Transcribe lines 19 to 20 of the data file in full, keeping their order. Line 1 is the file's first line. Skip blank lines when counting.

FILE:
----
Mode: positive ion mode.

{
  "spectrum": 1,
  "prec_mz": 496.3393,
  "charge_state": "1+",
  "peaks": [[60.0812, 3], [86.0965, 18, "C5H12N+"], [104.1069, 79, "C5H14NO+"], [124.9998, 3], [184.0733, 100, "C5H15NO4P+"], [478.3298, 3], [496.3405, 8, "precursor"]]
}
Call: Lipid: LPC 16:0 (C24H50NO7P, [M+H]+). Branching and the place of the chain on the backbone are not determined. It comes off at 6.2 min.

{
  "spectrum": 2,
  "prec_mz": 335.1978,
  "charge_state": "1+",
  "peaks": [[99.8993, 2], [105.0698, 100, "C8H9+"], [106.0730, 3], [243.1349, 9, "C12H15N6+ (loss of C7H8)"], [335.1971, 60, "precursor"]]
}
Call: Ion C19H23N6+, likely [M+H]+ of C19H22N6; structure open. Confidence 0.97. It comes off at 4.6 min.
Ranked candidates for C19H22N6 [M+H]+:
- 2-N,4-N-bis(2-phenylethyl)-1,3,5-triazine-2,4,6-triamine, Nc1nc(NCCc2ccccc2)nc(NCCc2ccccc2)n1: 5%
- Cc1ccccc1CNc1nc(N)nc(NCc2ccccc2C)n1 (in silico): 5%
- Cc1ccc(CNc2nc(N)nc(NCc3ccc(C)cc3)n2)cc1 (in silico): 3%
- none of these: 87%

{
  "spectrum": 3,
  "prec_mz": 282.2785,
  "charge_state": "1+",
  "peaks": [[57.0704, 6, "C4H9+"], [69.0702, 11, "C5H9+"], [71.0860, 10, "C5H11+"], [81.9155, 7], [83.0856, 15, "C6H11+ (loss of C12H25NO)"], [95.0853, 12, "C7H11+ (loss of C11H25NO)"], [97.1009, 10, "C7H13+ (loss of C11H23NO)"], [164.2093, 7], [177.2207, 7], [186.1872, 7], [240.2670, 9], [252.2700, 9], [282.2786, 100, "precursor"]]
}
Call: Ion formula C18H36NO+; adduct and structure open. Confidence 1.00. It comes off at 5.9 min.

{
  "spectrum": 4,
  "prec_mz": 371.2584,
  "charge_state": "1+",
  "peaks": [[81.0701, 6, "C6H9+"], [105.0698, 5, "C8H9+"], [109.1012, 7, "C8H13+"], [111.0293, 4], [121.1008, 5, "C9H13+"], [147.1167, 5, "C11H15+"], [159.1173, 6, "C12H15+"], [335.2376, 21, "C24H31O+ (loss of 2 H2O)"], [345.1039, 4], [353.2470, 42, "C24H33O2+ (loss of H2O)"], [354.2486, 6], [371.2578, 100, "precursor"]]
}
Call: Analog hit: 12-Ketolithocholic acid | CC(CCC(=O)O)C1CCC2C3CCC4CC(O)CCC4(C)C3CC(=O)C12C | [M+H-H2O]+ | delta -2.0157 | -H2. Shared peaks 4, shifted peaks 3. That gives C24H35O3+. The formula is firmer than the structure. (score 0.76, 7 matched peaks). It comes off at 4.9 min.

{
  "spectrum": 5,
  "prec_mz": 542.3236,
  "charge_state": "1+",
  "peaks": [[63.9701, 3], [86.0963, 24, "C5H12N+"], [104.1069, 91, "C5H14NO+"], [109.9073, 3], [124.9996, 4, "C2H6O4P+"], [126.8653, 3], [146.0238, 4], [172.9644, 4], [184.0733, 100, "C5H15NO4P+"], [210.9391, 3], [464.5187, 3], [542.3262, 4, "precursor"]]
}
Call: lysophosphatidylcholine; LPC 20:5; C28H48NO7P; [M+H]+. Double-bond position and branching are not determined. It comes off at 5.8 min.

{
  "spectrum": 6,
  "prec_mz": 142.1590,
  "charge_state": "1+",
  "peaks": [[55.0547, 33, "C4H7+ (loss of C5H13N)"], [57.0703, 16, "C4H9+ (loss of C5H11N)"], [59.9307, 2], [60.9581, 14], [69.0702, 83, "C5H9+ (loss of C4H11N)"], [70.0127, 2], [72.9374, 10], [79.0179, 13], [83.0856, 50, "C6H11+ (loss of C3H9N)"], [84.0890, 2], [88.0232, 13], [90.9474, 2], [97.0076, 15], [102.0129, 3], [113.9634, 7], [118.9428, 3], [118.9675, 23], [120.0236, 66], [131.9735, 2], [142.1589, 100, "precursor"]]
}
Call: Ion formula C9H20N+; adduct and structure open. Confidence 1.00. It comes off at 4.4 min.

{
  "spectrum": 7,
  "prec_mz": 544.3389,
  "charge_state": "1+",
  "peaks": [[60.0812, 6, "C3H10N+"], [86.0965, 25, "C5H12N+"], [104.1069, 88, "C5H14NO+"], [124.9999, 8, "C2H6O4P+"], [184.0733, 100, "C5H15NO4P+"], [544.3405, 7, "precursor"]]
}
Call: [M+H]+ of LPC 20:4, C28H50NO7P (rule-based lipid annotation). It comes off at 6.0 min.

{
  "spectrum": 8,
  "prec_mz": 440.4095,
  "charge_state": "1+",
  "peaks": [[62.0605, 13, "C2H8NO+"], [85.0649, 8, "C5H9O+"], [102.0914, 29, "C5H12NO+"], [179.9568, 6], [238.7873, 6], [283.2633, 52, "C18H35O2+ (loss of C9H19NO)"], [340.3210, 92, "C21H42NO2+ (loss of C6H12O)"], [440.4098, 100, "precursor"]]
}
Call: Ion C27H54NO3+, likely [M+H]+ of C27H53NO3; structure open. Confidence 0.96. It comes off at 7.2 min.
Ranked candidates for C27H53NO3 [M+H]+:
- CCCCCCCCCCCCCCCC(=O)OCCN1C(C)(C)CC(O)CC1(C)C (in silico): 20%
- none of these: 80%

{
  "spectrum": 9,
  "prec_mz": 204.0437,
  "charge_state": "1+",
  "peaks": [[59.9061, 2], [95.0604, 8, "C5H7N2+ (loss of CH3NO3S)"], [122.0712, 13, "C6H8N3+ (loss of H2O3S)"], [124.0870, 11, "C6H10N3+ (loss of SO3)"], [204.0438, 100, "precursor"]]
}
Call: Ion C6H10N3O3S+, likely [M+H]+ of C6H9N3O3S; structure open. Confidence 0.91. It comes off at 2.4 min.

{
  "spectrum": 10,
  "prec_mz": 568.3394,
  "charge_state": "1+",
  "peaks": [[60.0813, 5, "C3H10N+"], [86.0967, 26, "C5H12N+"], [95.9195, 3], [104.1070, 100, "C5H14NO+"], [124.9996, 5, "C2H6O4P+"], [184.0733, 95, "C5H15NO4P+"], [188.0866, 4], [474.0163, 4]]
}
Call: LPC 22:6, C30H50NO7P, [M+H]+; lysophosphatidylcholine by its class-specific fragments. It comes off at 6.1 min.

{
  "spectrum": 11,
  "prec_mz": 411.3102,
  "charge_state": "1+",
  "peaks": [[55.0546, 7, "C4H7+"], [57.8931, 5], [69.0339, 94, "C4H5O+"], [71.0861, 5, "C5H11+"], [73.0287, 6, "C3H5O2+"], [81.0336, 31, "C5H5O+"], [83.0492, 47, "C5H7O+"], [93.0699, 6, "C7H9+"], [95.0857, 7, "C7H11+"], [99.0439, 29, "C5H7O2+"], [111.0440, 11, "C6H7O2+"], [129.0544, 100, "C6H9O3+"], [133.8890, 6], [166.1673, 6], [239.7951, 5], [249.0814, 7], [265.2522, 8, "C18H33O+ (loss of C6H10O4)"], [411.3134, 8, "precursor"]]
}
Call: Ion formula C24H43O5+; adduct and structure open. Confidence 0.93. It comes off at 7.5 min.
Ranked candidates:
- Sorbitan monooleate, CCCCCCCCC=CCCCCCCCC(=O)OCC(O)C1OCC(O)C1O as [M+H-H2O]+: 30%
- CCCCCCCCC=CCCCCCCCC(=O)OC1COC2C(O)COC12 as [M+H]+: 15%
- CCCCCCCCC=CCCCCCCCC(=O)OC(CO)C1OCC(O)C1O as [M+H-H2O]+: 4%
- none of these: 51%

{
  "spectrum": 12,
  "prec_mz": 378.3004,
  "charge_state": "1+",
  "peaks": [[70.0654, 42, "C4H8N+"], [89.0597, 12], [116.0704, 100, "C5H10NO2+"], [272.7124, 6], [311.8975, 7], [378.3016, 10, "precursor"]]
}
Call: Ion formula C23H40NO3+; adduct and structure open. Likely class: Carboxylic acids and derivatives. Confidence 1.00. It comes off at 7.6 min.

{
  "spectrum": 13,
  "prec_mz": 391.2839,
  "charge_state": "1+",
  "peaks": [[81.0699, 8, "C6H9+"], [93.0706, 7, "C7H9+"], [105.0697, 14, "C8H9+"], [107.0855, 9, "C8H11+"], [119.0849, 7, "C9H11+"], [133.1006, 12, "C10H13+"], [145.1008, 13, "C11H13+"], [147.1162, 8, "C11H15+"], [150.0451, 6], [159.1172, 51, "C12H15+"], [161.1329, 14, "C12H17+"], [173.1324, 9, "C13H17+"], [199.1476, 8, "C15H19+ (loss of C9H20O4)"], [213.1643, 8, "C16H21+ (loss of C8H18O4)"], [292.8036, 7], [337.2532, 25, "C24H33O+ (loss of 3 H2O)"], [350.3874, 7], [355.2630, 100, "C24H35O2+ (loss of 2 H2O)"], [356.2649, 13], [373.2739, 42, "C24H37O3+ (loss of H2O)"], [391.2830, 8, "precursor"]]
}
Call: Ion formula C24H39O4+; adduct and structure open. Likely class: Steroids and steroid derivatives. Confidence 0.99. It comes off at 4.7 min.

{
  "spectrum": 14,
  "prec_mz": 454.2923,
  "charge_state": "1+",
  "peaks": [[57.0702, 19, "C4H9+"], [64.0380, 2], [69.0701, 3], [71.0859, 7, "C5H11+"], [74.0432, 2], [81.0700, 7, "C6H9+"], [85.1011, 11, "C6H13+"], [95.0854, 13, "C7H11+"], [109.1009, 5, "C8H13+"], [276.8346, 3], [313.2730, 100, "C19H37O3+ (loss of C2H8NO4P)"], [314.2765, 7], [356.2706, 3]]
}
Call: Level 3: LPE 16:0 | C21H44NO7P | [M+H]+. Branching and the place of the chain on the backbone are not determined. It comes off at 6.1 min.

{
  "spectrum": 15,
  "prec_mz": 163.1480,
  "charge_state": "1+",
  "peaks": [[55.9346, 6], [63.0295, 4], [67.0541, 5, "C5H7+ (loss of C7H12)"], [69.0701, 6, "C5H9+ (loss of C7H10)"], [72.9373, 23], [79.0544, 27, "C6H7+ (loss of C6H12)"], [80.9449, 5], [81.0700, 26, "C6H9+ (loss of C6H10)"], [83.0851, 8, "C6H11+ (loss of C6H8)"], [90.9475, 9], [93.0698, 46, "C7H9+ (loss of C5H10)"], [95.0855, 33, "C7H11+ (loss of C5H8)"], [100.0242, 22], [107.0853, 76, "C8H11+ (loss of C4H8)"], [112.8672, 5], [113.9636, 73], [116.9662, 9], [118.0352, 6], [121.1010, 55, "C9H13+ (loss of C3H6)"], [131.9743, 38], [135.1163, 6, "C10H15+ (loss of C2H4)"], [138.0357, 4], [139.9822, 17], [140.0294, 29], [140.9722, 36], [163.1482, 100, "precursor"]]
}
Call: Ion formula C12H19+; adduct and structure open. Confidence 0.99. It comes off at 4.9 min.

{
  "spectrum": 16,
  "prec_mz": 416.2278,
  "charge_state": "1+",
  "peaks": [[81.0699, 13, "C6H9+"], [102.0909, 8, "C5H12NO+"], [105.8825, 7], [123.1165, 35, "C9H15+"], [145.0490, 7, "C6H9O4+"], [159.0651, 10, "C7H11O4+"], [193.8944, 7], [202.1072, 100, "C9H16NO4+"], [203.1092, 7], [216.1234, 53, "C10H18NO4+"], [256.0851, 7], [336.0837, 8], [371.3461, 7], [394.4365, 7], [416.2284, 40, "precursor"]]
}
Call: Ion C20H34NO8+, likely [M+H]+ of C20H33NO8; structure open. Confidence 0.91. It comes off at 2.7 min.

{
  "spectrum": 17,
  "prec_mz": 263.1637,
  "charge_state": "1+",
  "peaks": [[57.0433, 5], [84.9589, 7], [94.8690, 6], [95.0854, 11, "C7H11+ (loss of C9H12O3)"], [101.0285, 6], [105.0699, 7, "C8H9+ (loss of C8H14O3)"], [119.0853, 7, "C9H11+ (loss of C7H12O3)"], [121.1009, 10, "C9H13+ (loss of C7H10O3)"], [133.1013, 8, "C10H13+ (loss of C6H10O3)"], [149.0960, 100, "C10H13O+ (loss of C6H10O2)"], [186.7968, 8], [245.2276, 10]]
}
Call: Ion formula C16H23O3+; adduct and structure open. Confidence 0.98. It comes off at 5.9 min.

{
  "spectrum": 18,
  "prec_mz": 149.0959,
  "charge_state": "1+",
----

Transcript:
- Cc1ccc(CNc2nc(N)nc(NCc3ccc(C)cc3)n2)cc1 (in silico): 3%
- none of these: 87%